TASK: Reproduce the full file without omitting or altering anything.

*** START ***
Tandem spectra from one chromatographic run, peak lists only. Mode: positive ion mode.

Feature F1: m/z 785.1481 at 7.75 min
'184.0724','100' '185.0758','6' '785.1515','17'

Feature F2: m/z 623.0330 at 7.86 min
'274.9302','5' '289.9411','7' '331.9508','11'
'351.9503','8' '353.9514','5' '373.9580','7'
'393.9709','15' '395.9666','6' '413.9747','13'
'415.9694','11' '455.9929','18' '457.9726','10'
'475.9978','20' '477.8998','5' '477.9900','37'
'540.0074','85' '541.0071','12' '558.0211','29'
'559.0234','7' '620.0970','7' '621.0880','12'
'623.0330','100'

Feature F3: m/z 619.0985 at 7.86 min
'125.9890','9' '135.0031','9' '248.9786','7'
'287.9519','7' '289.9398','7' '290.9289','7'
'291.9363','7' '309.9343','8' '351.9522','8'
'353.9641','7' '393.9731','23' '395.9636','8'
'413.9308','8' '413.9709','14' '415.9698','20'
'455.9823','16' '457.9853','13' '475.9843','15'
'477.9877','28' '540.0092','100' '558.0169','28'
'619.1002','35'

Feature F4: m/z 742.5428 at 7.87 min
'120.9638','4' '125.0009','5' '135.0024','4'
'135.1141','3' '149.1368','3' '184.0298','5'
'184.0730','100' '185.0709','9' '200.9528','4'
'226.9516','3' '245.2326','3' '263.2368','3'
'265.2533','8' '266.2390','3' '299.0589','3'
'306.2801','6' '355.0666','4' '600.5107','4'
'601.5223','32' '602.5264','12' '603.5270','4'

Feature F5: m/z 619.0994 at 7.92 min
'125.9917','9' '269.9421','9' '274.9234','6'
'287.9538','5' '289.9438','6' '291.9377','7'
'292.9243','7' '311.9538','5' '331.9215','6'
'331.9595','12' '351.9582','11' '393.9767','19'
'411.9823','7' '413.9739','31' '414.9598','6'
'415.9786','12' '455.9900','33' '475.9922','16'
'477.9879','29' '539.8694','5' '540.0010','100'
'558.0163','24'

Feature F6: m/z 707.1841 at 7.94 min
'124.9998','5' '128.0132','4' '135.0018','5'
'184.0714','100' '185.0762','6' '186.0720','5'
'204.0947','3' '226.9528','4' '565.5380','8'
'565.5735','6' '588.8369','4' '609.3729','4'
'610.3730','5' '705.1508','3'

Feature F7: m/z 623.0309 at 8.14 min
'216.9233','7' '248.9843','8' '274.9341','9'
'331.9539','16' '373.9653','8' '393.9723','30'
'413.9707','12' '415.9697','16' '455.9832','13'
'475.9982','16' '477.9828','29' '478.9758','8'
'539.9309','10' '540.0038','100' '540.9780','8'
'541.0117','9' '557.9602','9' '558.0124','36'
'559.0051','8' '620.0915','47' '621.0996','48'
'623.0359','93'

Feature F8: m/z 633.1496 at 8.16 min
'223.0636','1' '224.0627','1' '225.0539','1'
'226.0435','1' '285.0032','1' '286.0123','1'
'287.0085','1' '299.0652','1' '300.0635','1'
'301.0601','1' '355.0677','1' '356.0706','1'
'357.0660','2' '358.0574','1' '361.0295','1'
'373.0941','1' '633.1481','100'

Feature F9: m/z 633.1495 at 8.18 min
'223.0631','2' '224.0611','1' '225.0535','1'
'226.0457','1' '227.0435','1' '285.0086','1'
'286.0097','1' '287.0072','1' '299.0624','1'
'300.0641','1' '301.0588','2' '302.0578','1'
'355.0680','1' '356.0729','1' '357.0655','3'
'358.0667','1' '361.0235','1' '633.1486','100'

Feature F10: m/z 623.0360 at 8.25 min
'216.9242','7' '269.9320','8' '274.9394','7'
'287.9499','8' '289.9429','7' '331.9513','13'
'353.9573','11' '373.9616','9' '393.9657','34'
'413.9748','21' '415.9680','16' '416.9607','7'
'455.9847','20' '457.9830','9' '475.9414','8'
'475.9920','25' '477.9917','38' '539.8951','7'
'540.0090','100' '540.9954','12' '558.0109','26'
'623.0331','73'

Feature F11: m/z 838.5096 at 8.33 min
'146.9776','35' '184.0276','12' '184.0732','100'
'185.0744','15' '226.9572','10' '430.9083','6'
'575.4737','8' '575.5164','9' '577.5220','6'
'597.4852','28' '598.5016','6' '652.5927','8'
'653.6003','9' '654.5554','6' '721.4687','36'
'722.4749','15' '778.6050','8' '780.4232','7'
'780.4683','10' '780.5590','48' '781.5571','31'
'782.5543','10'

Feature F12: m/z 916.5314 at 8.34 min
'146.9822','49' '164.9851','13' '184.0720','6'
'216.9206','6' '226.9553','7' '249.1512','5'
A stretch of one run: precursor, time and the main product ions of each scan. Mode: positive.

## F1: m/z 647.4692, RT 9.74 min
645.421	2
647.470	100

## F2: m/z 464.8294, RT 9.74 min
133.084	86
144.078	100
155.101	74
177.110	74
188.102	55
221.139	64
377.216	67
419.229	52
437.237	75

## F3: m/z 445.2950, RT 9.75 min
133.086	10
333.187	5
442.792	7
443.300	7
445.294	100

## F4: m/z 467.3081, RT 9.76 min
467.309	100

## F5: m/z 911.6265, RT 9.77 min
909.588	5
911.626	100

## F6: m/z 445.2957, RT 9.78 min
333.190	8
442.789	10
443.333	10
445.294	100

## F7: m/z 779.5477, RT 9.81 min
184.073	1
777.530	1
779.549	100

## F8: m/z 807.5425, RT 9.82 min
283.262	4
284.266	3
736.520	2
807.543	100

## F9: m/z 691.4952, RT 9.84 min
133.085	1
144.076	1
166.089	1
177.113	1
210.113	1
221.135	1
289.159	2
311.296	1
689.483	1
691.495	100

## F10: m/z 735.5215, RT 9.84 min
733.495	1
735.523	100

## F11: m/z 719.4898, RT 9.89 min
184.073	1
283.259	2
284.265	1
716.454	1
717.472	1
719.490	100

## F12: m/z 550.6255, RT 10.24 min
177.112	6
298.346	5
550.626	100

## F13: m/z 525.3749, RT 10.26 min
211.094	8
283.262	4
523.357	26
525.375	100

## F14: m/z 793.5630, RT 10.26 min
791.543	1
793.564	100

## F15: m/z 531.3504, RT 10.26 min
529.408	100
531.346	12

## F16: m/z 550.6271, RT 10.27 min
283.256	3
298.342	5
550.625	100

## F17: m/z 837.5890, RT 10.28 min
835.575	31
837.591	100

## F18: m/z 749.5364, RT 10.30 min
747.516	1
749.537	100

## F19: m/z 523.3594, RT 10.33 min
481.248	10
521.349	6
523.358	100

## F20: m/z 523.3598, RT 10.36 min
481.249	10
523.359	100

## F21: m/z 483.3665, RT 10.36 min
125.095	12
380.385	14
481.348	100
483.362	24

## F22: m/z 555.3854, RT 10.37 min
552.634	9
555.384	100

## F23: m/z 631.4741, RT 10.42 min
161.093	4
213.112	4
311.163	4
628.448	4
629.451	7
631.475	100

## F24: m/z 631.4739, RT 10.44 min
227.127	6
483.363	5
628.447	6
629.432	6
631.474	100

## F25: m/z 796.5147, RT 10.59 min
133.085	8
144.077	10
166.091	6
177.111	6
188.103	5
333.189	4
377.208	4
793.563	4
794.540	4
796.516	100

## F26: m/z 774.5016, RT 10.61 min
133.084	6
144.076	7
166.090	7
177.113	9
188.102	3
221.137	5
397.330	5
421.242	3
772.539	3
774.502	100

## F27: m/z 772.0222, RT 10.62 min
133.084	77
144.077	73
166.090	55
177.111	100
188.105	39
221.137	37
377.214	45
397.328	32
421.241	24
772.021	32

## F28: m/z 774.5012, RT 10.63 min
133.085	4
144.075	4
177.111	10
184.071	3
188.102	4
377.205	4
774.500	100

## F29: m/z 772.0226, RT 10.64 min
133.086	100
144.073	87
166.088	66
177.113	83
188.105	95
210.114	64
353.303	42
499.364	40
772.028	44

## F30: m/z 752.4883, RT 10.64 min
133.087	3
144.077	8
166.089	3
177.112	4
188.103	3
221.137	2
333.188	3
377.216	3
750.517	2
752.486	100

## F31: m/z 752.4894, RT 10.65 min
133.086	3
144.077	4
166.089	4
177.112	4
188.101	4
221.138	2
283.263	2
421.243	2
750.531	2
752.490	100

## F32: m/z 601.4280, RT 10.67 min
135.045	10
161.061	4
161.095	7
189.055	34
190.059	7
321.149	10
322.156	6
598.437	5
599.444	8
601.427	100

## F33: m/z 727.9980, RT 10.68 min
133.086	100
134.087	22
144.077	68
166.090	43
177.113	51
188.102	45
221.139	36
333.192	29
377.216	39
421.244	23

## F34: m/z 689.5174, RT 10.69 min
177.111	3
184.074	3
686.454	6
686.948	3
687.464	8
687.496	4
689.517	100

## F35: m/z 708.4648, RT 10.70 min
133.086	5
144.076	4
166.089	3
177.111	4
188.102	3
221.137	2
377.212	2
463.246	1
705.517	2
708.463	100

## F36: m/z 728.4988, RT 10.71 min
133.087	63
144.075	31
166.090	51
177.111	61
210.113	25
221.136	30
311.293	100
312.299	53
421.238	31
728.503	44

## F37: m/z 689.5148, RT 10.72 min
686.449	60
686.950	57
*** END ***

Tandem spectra from one chromatographic run, peak lists only. Mode: positive ion mode.

Feature F1: m/z 785.1481 at 7.75 min
'184.0724','100' '185.0758','6' '785.1515','17'

Feature F2: m/z 623.0330 at 7.86 min
'274.9302','5' '289.9411','7' '331.9508','11'
'351.9503','8' '353.9514','5' '373.9580','7'
'393.9709','15' '395.9666','6' '413.9747','13'
'415.9694','11' '455.9929','18' '457.9726','10'
'475.9978','20' '477.8998','5' '477.9900','37'
'540.0074','85' '541.0071','12' '558.0211','29'
'559.0234','7' '620.0970','7' '621.0880','12'
'623.0330','100'

Feature F3: m/z 619.0985 at 7.86 min
'125.9890','9' '135.0031','9' '248.9786','7'
'287.9519','7' '289.9398','7' '290.9289','7'
'291.9363','7' '309.9343','8' '351.9522','8'
'353.9641','7' '393.9731','23' '395.9636','8'
'413.9308','8' '413.9709','14' '415.9698','20'
'455.9823','16' '457.9853','13' '475.9843','15'
'477.9877','28' '540.0092','100' '558.0169','28'
'619.1002','35'

Feature F4: m/z 742.5428 at 7.87 min
'120.9638','4' '125.0009','5' '135.0024','4'
'135.1141','3' '149.1368','3' '184.0298','5'
'184.0730','100' '185.0709','9' '200.9528','4'
'226.9516','3' '245.2326','3' '263.2368','3'
'265.2533','8' '266.2390','3' '299.0589','3'
'306.2801','6' '355.0666','4' '600.5107','4'
'601.5223','32' '602.5264','12' '603.5270','4'

Feature F5: m/z 619.0994 at 7.92 min
'125.9917','9' '269.9421','9' '274.9234','6'
'287.9538','5' '289.9438','6' '291.9377','7'
'292.9243','7' '311.9538','5' '331.9215','6'
'331.9595','12' '351.9582','11' '393.9767','19'
'411.9823','7' '413.9739','31' '414.9598','6'
'415.9786','12' '455.9900','33' '475.9922','16'
'477.9879','29' '539.8694','5' '540.0010','100'
'558.0163','24'

Feature F6: m/z 707.1841 at 7.94 min
'124.9998','5' '128.0132','4' '135.0018','5'
'184.0714','100' '185.0762','6' '186.0720','5'
'204.0947','3' '226.9528','4' '565.5380','8'
'565.5735','6' '588.8369','4' '609.3729','4'
'610.3730','5' '705.1508','3'

Feature F7: m/z 623.0309 at 8.14 min
'216.9233','7' '248.9843','8' '274.9341','9'
'331.9539','16' '373.9653','8' '393.9723','30'
'413.9707','12' '415.9697','16' '455.9832','13'
'475.9982','16' '477.9828','29' '478.9758','8'
'539.9309','10' '540.0038','100' '540.9780','8'
'541.0117','9' '557.9602','9' '558.0124','36'
'559.0051','8' '620.0915','47' '621.0996','48'
'623.0359','93'

Feature F8: m/z 633.1496 at 8.16 min
'223.0636','1' '224.0627','1' '225.0539','1'
'226.0435','1' '285.0032','1' '286.0123','1'
'287.0085','1' '299.0652','1' '300.0635','1'
'301.0601','1' '355.0677','1' '356.0706','1'
'357.0660','2' '358.0574','1' '361.0295','1'
'373.0941','1' '633.1481','100'

Feature F9: m/z 633.1495 at 8.18 min
'223.0631','2' '224.0611','1' '225.0535','1'
'226.0457','1' '227.0435','1' '285.0086','1'
'286.0097','1' '287.0072','1' '299.0624','1'
'300.0641','1' '301.0588','2' '302.0578','1'
'355.0680','1' '356.0729','1' '357.0655','3'
'358.0667','1' '361.0235','1' '633.1486','100'

Feature F10: m/z 623.0360 at 8.25 min
'216.9242','7' '269.9320','8' '274.9394','7'
'287.9499','8' '289.9429','7' '331.9513','13'
'353.9573','11' '373.9616','9' '393.9657','34'
'413.9748','21' '415.9680','16' '416.9607','7'
'455.9847','20' '457.9830','9' '475.9414','8'
'475.9920','25' '477.9917','38' '539.8951','7'
'540.0090','100' '540.9954','12' '558.0109','26'
'623.0331','73'

Feature F11: m/z 838.5096 at 8.33 min
'146.9776','35' '184.0276','12' '184.0732','100'
'185.0744','15' '226.9572','10' '430.9083','6'
'575.4737','8' '575.5164','9' '577.5220','6'
'597.4852','28' '598.5016','6' '652.5927','8'
'653.6003','9' '654.5554','6' '721.4687','36'
'722.4749','15' '778.6050','8' '780.4232','7'
'780.4683','10' '780.5590','48' '781.5571','31'
'782.5543','10'

Feature F12: m/z 916.5314 at 8.34 min
'146.9822','49' '164.9851','13' '184.0720','6'
'216.9206','6' '226.9553','7' '249.1512','5'
A stretch of one run: precursor, time and the main product ions of each scan. Mode: positive.

## F1: m/z 647.4692, RT 9.74 min
645.421	2
647.470	100

## F2: m/z 464.8294, RT 9.74 min
133.084	86
144.078	100
155.101	74
177.110	74
188.102	55
221.139	64
377.216	67
419.229	52
437.237	75

## F3: m/z 445.2950, RT 9.75 min
133.086	10
333.187	5
442.792	7
443.300	7
445.294	100

## F4: m/z 467.3081, RT 9.76 min
467.309	100

## F5: m/z 911.6265, RT 9.77 min
909.588	5
911.626	100

## F6: m/z 445.2957, RT 9.78 min
333.190	8
442.789	10
443.333	10
445.294	100

## F7: m/z 779.5477, RT 9.81 min
184.073	1
777.530	1
779.549	100

## F8: m/z 807.5425, RT 9.82 min
283.262	4
284.266	3
736.520	2
807.543	100

## F9: m/z 691.4952, RT 9.84 min
133.085	1
144.076	1
166.089	1
177.113	1
210.113	1
221.135	1
289.159	2
311.296	1
689.483	1
691.495	100

## F10: m/z 735.5215, RT 9.84 min
733.495	1
735.523	100

## F11: m/z 719.4898, RT 9.89 min
184.073	1
283.259	2
284.265	1
716.454	1
717.472	1
719.490	100

## F12: m/z 550.6255, RT 10.24 min
177.112	6
298.346	5
550.626	100

## F13: m/z 525.3749, RT 10.26 min
211.094	8
283.262	4
523.357	26
525.375	100

## F14: m/z 793.5630, RT 10.26 min
791.543	1
793.564	100

## F15: m/z 531.3504, RT 10.26 min
529.408	100
531.346	12

## F16: m/z 550.6271, RT 10.27 min
283.256	3
298.342	5
550.625	100

## F17: m/z 837.5890, RT 10.28 min
835.575	31
837.591	100

## F18: m/z 749.5364, RT 10.30 min
747.516	1
749.537	100

## F19: m/z 523.3594, RT 10.33 min
481.248	10
521.349	6
523.358	100

## F20: m/z 523.3598, RT 10.36 min
481.249	10
523.359	100

## F21: m/z 483.3665, RT 10.36 min
125.095	12
380.385	14
481.348	100
483.362	24

## F22: m/z 555.3854, RT 10.37 min
552.634	9
555.384	100

## F23: m/z 631.4741, RT 10.42 min
161.093	4
213.112	4
311.163	4
628.448	4
629.451	7
631.475	100

## F24: m/z 631.4739, RT 10.44 min
227.127	6
483.363	5
628.447	6
629.432	6
631.474	100

## F25: m/z 796.5147, RT 10.59 min
133.085	8
144.077	10
166.091	6
177.111	6
188.103	5
333.189	4
377.208	4
793.563	4
794.540	4
796.516	100

## F26: m/z 774.5016, RT 10.61 min
133.084	6
144.076	7
166.090	7
177.113	9
188.102	3
221.137	5
397.330	5
421.242	3
772.539	3
774.502	100

## F27: m/z 772.0222, RT 10.62 min
133.084	77
144.077	73
166.090	55
177.111	100
188.105	39
221.137	37
377.214	45
397.328	32
421.241	24
772.021	32

## F28: m/z 774.5012, RT 10.63 min
133.085	4
144.075	4
177.111	10
184.071	3
188.102	4
377.205	4
774.500	100

## F29: m/z 772.0226, RT 10.64 min
133.086	100
144.073	87
166.088	66
177.113	83
188.105	95
210.114	64
353.303	42
499.364	40
772.028	44

## F30: m/z 752.4883, RT 10.64 min
133.087	3
144.077	8
166.089	3
177.112	4
188.103	3
221.137	2
333.188	3
377.216	3
750.517	2
752.486	100

## F31: m/z 752.4894, RT 10.65 min
133.086	3
144.077	4
166.089	4
177.112	4
188.101	4
221.138	2
283.263	2
421.243	2
750.531	2
752.490	100

## F32: m/z 601.4280, RT 10.67 min
135.045	10
161.061	4
161.095	7
189.055	34
190.059	7
321.149	10
322.156	6
598.437	5
599.444	8
601.427	100

## F33: m/z 727.9980, RT 10.68 min
133.086	100
134.087	22
144.077	68
166.090	43
177.113	51
188.102	45
221.139	36
333.192	29
377.216	39
421.244	23

## F34: m/z 689.5174, RT 10.69 min
177.111	3
184.074	3
686.454	6
686.948	3
687.464	8
687.496	4
689.517	100

## F35: m/z 708.4648, RT 10.70 min
133.086	5
144.076	4
166.089	3
177.111	4
188.102	3
221.137	2
377.212	2
463.246	1
705.517	2
708.463	100

## F36: m/z 728.4988, RT 10.71 min
133.087	63
144.075	31
166.090	51
177.111	61
210.113	25
221.136	30
311.293	100
312.299	53
421.238	31
728.503	44

## F37: m/z 689.5148, RT 10.72 min
686.449	60
686.950	57